[photopress:mba_jnqua_and_sloan_1.JPG,full,alignright]What follows is a somewhat contentious view but it has merit, it contains relevancy. Xue Jinwen, director of the Human Rights Research Center of Nankai University in Tianjin.
The development of higher education has contributed greatly to China’s human rights, an expert told the ongoing Beijing Forum on Human Rights.
The historic development of China’s higher education was of positive and significant importance to the development of the country’s human rights cause.
Noting that education was an important measurement of human rights (in itself a somewhat contentious point.) Xue Jinwen said China’s higher education had developed swiftly over the past decade. (Which is undoubtedly true and could not be argued against.)
The number of on-campus college students tripled from 6.23 million in 1998 to 18.85 million in 2007. Expenditures on higher education increased from RMB54.9 billion($7.8 billion U.S. dollars) in 1998 to RMB255 billion in 2005.
All true. Every bit of it.
Xue Jinwen said the development of higher education had a far-reaching influence on economic development and further guaranteed citizens’ rights to education. There are few who would argue with that, not as an absolute but as a strong trend.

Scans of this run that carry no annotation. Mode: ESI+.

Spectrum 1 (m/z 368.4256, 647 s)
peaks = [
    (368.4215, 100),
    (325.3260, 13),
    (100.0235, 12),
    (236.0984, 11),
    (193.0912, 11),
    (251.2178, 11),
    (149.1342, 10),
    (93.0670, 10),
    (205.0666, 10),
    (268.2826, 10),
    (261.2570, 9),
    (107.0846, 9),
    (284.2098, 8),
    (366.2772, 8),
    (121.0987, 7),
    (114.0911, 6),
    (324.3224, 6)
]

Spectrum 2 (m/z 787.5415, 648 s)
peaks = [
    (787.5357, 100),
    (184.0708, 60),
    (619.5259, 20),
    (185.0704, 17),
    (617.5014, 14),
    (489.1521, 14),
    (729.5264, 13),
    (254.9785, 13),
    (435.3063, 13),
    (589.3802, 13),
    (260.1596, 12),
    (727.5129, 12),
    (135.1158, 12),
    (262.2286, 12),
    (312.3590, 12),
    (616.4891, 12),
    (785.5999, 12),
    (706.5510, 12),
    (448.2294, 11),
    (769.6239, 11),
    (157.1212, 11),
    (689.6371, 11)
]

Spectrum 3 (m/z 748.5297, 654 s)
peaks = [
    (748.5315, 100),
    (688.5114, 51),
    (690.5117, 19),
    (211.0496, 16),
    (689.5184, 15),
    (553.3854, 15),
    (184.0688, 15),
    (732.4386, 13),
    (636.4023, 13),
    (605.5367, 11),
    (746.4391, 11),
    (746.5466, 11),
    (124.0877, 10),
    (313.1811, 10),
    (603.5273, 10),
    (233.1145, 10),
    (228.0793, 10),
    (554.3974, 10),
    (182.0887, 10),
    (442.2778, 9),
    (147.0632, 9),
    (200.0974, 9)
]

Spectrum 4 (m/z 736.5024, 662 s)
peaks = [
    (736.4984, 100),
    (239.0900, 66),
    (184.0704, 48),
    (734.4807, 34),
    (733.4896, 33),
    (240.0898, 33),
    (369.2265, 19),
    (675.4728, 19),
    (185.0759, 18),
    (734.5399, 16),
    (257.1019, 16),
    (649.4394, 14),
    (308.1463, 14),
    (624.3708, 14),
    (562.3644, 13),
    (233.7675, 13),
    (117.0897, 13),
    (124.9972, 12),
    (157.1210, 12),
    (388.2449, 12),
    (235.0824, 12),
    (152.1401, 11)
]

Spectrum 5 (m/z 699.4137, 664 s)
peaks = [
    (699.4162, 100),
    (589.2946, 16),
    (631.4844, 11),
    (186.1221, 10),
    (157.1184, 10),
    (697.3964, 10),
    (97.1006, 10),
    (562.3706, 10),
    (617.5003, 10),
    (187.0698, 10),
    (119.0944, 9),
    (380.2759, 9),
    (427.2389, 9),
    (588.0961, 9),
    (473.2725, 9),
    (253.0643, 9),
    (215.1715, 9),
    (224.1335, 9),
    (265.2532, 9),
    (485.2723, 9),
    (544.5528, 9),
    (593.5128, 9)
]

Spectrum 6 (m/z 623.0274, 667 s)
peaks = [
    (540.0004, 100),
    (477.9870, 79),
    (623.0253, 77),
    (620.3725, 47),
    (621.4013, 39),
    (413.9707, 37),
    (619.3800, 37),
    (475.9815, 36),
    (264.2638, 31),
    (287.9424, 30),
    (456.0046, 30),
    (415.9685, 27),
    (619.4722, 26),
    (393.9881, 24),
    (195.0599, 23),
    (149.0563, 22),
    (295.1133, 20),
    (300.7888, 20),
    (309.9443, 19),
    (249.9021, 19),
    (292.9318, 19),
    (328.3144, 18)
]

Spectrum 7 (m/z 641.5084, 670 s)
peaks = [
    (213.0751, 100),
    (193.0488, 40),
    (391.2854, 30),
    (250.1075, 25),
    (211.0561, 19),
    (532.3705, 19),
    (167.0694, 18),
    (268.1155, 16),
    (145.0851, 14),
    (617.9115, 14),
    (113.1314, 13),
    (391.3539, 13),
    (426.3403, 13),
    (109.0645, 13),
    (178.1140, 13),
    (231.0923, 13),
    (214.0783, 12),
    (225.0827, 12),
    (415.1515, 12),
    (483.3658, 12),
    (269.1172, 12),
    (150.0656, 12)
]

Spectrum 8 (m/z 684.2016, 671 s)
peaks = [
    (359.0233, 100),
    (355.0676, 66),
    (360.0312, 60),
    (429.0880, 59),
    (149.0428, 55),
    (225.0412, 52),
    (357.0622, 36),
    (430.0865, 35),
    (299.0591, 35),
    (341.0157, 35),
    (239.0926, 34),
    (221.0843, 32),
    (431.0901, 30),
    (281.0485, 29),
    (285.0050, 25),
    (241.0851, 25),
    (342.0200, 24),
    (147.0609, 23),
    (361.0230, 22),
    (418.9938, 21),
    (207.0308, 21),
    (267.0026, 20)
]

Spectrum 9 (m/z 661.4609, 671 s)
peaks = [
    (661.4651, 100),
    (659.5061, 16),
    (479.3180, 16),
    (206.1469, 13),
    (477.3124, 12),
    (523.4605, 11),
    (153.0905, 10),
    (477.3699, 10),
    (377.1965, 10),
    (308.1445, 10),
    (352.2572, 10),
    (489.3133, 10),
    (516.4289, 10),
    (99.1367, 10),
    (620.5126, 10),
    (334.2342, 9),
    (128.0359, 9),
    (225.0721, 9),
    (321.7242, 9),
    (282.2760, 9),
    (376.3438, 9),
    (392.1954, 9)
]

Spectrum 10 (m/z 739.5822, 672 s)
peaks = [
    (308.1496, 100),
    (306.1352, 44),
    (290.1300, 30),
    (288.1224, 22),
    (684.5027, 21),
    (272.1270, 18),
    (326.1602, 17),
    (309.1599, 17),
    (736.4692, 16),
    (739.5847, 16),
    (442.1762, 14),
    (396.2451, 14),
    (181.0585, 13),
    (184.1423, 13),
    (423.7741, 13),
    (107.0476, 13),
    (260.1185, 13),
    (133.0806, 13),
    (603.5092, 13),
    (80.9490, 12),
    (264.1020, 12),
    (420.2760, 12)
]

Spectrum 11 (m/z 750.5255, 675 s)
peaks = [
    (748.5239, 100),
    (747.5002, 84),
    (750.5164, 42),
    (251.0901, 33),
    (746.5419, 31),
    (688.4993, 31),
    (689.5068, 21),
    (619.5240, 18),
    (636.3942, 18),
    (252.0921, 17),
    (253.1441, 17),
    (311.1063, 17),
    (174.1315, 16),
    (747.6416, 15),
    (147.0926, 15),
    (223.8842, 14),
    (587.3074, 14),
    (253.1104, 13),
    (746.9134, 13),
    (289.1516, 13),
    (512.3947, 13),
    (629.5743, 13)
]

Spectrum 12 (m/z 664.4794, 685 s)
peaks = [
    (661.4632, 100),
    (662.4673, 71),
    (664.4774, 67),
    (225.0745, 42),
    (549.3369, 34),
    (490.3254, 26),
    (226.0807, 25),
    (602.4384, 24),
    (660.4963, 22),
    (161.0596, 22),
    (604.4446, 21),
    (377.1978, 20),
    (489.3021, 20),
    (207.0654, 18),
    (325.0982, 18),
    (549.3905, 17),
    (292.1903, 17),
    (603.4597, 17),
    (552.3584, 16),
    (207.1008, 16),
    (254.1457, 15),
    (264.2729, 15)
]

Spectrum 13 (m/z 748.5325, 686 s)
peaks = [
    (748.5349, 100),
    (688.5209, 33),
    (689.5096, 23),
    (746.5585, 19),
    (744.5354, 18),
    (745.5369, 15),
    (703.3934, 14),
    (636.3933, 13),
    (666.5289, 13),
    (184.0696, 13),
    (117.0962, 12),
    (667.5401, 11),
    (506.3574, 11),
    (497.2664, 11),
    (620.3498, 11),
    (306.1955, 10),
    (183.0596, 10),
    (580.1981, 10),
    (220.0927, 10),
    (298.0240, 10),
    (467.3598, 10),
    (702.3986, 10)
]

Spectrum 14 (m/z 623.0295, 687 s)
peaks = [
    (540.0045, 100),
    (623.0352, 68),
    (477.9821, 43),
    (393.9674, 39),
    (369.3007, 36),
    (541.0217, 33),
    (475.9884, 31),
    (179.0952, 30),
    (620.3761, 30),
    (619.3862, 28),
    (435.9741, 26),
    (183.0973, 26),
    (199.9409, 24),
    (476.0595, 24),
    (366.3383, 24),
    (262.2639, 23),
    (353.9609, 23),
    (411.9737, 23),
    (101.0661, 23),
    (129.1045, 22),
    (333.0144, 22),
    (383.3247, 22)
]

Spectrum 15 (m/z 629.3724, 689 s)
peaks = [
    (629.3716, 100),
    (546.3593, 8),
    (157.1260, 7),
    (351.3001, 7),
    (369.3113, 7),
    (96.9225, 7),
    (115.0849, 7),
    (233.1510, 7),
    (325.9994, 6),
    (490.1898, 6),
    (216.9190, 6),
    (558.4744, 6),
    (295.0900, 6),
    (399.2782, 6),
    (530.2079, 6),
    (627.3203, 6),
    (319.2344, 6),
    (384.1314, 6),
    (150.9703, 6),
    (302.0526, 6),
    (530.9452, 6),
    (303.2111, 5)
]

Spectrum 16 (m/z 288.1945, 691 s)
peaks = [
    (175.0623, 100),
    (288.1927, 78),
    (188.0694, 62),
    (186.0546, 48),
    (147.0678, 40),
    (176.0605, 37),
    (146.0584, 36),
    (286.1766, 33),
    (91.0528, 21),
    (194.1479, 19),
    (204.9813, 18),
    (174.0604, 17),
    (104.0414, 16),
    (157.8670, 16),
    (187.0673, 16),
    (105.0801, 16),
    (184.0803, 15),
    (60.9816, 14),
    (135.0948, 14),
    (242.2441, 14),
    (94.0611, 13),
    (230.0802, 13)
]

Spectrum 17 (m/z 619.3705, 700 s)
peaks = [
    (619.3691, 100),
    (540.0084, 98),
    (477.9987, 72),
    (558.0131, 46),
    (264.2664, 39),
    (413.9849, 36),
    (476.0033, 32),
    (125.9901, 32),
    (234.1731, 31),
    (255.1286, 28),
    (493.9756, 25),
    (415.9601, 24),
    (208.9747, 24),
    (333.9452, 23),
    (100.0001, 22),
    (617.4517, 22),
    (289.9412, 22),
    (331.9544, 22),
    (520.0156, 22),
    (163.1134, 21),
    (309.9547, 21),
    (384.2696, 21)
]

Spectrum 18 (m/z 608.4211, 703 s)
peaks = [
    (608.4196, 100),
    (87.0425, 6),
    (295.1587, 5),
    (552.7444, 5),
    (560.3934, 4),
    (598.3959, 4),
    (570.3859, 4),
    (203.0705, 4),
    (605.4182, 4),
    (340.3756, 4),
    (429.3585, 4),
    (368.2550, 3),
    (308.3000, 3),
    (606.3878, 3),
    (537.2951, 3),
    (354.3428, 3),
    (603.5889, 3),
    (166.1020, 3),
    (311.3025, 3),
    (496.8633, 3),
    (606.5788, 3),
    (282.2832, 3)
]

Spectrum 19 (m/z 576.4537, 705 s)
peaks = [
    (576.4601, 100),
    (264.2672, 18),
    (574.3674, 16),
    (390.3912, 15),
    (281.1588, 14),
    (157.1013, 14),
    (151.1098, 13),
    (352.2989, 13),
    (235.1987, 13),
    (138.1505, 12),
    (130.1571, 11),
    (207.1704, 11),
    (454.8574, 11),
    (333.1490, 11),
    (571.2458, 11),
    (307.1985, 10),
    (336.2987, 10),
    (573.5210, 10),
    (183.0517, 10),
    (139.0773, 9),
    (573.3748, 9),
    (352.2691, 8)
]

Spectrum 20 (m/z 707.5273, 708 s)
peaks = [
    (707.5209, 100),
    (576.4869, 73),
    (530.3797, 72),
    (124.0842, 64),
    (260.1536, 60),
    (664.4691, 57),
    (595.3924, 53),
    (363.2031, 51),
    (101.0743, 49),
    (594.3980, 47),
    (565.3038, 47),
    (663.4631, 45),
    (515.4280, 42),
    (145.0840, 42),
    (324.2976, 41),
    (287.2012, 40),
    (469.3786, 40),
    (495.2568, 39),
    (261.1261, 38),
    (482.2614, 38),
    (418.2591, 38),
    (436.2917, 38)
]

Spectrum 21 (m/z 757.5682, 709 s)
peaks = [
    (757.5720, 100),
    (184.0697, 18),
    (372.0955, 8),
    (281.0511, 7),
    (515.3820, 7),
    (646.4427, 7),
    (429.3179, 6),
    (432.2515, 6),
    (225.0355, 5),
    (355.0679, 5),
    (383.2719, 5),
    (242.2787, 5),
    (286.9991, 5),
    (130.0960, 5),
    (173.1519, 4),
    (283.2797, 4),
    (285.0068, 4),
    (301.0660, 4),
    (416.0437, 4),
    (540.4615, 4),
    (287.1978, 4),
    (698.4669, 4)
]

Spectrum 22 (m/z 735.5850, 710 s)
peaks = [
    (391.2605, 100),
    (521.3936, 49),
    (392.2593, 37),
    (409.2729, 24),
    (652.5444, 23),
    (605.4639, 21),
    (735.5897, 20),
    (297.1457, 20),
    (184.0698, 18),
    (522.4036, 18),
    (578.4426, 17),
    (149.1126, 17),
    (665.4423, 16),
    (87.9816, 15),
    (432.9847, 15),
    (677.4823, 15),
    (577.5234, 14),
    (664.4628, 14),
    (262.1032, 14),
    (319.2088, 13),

He said that the government had taken concrete measures to ensure equal rights to education regardless of income, including exemptions from tuition and other charges in the nine-year compulsory education system and the establishment of financial aid for needy university students. This is not quite true but of all the nations in the world China has used education for advancement longer and, perhaps, better, than any other country. The examination system which stood for centuries meant the senior civil service got there by merit.
Xue Jinwen said, ‘China has made great efforts to help poor people to get equal access to higher education, and by so doing has highlighted social fairness.’
With a population with a tertiary education exceeding 70 million, China ranks second in the world in terms of workers with a higher education.
Xue Jinwen said the development of higher education had opened up a new horizon for Chinese citizens to seek personal development and helped to secure their rights for development.
So, yes, it is true China has an education system mainly built on democracy. And there is little argument that it is making tremendous strides in other directions.
But there is still a long way to go before China can claim that all human rights are fairly and equally treated. It is getting there. And probably getting there faster than any country in history. But no one would argue that there is still much to be done.
Source: Science Guide